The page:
Sunday, June 01, 2008

Michigan Exists!

On Meet The Press for Sunday, May 1, 2008, Tim Russert asked Harold Ickes, Senior Advisor to the Clinton campaign, about the campaign's claim that "seventeen million Americans have voted for Hillary Clinton, more than for any primary candidate in history." This exchange ensued:

MR. ICKES: Well, we're going by the AP projections, and we're counting both Michigan and Florida. And, and in our...

MR. RUSSERT: You're counting Michigan when...

MR. ICKES: Yes, we're counting Michigan.

MR. RUSSERT: ...Senator Obama's name wasn't on the ballot?

MR. ICKES: We're counting Michigan. He voluntarily took his name off the ballot, Tim. There was no party rule, no exhortation from the Democratic National Committee. He, he--it was a voluntary, strategic choice that he made. He could have kept it on there.

MR. RUSSERT: But Senator Clinton said it didn't count for anything...

MR. ICKES: Well...

MR. RUSSERT: ...but now it counts for everything.


Tim is very skeptical of the idea of counting the results of Michigan's primary in calculating the total popular votes nationwide of the two candidates.

That was a legitimate, and perhaps sound, position as of May 30, the day before the Rules and Bylaws Committee of the Democratic National Committee met in a Washington hotel and decided that the delegates and superdelegates from both Florida and Michigan would be seated, with each individual granted a half-vote. Of Florida, Clinton was granted 105 (52.5) and Obama 67 (33.5) delegates. Of Michigan, based on exit poll and other data (which favored Obama), Clinton was granted 69 (34.5) and Obama 59 (29.5) delegates. Delegates won by Clinton in the two primaries were allocated to her while Obama was allocated delegates won in the Florida primary and in Michigan, the vast majority of the "uncommitted" delegates. The two primaries were held, the party has decided that the delegations will be seated and delegates will vote. And now....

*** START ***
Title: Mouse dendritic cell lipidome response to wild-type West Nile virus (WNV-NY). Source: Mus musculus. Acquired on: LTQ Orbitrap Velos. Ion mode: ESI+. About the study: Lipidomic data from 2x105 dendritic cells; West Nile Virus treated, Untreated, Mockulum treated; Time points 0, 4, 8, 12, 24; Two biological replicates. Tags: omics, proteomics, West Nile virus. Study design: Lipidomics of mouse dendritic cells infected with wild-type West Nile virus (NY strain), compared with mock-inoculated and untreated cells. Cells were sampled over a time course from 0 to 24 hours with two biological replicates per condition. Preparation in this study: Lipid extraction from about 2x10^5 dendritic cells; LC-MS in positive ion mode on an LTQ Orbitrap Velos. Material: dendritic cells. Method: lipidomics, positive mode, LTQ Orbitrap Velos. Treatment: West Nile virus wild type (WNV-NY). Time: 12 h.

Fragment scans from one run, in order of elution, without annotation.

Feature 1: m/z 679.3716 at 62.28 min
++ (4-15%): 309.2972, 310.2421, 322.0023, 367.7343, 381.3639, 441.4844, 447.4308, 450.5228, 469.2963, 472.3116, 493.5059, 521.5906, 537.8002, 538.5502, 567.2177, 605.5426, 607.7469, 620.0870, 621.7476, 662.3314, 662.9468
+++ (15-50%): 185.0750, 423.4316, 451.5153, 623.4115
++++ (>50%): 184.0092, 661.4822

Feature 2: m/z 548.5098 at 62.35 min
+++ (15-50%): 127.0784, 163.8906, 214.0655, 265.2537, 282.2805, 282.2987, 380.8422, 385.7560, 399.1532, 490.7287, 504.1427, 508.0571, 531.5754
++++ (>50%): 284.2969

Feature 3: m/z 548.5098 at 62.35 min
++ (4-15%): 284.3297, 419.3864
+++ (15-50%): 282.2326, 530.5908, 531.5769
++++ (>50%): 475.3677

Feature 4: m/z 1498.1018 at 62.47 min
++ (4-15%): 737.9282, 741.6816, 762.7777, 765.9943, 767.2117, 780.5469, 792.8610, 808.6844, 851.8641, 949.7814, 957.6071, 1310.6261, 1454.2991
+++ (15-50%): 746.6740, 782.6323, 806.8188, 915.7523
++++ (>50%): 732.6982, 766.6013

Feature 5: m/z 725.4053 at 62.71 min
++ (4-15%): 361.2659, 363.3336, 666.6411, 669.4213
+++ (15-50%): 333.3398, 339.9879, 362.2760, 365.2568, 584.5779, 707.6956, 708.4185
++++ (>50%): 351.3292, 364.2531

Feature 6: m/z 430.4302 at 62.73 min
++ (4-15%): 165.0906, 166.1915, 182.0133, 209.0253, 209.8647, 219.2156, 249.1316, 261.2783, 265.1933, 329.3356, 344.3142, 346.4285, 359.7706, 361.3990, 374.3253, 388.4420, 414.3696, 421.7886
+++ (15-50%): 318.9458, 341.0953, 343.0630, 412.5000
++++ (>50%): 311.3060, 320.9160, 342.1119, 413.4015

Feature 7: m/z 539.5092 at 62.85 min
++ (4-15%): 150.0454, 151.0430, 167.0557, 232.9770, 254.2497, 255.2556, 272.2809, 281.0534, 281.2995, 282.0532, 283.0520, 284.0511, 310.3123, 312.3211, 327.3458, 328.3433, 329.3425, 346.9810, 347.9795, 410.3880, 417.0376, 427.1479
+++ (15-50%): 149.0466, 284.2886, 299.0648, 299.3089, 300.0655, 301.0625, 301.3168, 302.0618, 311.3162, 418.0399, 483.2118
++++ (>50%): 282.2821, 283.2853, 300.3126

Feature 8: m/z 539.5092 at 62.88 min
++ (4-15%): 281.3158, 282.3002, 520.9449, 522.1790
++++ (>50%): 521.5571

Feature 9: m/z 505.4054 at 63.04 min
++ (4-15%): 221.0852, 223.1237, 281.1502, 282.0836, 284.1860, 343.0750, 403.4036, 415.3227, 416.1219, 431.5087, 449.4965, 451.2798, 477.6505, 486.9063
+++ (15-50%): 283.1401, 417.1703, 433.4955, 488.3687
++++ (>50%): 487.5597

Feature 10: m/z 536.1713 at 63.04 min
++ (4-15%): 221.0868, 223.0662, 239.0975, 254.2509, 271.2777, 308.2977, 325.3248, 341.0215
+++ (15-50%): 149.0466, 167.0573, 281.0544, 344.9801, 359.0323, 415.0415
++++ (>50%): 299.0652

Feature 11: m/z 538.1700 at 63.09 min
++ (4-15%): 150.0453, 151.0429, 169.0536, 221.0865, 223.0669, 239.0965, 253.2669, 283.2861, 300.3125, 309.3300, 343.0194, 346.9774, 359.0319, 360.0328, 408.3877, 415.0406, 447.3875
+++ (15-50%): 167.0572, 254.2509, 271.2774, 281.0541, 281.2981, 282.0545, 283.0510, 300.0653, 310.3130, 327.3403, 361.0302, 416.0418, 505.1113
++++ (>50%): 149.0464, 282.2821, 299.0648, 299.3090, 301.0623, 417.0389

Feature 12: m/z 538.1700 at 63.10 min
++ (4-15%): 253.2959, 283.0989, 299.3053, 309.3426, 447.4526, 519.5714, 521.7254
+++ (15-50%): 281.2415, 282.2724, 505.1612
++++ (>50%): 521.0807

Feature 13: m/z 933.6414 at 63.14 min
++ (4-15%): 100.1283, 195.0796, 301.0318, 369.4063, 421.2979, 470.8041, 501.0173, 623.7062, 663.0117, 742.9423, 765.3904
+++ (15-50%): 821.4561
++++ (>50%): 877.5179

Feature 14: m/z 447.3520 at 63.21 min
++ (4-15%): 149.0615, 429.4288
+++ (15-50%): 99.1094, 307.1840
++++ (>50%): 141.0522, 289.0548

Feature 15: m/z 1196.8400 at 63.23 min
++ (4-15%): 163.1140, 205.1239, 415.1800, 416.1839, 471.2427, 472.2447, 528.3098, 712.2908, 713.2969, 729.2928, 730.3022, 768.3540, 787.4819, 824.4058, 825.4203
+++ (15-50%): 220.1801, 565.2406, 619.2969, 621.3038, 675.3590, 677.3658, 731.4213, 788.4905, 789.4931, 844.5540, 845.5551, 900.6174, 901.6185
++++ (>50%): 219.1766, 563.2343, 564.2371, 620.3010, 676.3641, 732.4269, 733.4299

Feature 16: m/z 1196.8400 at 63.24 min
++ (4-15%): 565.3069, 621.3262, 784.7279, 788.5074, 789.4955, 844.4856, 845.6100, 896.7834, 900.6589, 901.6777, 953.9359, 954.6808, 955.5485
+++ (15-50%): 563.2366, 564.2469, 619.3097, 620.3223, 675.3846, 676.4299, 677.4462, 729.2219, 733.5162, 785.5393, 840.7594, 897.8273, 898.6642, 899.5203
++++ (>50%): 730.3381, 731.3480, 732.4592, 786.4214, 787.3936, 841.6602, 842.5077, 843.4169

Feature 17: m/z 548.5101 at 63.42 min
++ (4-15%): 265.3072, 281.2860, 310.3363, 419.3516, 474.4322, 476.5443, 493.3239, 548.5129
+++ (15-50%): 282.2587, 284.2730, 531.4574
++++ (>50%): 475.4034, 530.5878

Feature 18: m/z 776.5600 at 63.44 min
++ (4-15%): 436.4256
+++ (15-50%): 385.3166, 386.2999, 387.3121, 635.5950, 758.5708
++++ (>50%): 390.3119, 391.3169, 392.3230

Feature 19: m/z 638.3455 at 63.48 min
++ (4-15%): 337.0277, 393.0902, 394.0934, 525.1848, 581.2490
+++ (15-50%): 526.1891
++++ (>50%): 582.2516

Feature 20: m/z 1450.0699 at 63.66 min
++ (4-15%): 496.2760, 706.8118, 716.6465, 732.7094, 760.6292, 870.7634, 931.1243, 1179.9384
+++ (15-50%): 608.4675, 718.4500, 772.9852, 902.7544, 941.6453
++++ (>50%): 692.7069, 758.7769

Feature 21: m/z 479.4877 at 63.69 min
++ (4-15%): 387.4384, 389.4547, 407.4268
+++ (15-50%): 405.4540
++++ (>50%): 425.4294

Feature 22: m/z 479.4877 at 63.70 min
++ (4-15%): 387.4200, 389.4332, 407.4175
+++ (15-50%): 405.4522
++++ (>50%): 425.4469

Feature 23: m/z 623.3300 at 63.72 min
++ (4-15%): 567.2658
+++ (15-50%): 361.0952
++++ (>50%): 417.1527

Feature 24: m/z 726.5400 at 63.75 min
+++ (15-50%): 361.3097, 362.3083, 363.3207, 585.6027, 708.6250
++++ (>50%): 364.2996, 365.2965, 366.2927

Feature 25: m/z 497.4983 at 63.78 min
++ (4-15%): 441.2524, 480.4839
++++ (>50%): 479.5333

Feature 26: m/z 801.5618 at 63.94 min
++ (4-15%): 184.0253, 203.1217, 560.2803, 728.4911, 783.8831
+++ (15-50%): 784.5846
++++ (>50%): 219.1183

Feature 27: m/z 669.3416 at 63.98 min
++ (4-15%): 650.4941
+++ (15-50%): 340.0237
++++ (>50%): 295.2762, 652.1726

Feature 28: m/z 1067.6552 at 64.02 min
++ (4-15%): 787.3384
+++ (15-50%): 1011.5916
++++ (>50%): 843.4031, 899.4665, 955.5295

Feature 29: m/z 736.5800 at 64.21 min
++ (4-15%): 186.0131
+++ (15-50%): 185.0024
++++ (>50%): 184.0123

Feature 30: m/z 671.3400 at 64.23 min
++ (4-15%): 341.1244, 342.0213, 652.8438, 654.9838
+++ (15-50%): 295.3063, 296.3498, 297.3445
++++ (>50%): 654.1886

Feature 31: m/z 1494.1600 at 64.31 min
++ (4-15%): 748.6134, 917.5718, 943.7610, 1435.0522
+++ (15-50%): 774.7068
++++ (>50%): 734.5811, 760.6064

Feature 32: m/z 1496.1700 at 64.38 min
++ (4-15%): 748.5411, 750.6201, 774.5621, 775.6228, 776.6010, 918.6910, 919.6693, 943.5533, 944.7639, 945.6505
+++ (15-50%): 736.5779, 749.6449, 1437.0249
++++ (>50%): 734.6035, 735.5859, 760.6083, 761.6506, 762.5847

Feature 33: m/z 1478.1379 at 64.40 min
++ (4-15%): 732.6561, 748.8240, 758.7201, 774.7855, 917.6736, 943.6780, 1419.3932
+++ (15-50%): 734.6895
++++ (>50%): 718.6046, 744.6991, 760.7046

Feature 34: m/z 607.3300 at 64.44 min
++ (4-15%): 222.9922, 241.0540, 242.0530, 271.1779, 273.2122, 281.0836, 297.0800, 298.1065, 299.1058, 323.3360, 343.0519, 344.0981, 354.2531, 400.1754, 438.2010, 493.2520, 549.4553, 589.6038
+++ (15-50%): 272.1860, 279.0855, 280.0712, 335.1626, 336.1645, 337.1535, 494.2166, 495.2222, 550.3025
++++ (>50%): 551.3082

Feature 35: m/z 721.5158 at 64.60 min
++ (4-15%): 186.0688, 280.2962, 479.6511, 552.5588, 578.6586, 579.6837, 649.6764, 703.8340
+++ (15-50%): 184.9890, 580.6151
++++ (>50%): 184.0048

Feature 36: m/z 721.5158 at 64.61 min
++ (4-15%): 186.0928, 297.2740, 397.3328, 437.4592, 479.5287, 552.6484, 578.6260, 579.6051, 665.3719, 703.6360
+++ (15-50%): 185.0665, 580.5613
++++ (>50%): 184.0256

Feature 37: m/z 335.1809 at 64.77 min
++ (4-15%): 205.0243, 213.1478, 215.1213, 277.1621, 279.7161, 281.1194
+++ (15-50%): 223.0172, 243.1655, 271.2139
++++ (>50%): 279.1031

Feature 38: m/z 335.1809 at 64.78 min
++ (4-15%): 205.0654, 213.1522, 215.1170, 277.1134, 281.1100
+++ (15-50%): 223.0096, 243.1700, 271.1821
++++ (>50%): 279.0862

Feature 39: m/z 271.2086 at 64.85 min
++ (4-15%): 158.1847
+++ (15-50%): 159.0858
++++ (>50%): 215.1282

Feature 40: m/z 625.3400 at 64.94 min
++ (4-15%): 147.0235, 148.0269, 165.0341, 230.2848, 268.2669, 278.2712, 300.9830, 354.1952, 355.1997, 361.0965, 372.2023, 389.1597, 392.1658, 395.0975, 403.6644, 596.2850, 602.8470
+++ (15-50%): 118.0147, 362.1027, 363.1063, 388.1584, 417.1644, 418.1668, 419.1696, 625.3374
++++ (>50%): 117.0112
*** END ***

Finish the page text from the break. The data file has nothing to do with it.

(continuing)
The Michigan primary never happened?

Sorry, folks, but the Michigan primary occurred. The party now has acknowledged that it did and has acted accordingly. Hillary Clinton won those popular votes in Michigan. Barack Obama and John Edwards, in part to curry favor with Iowa voters, took their names off the ballot. And the ploy worked. Not only did Obama win the Iowa caucus (admittedly primarily for other reasons) but HRC came in behind Edwards. It was effective strategy in the critical first-in-the-country vote, with the only downside that Obama has no popular votes (but a lot of delegates in a state he probably wouldn't have won, anyway) to count toward his national total. All in all, a good tradeoff.

No comments:

This "R" Stands for More than "Reprehensible"

He's not insane but if Jim Steinman was right that "two out of three ain't bad," three out of four is quite good. Th...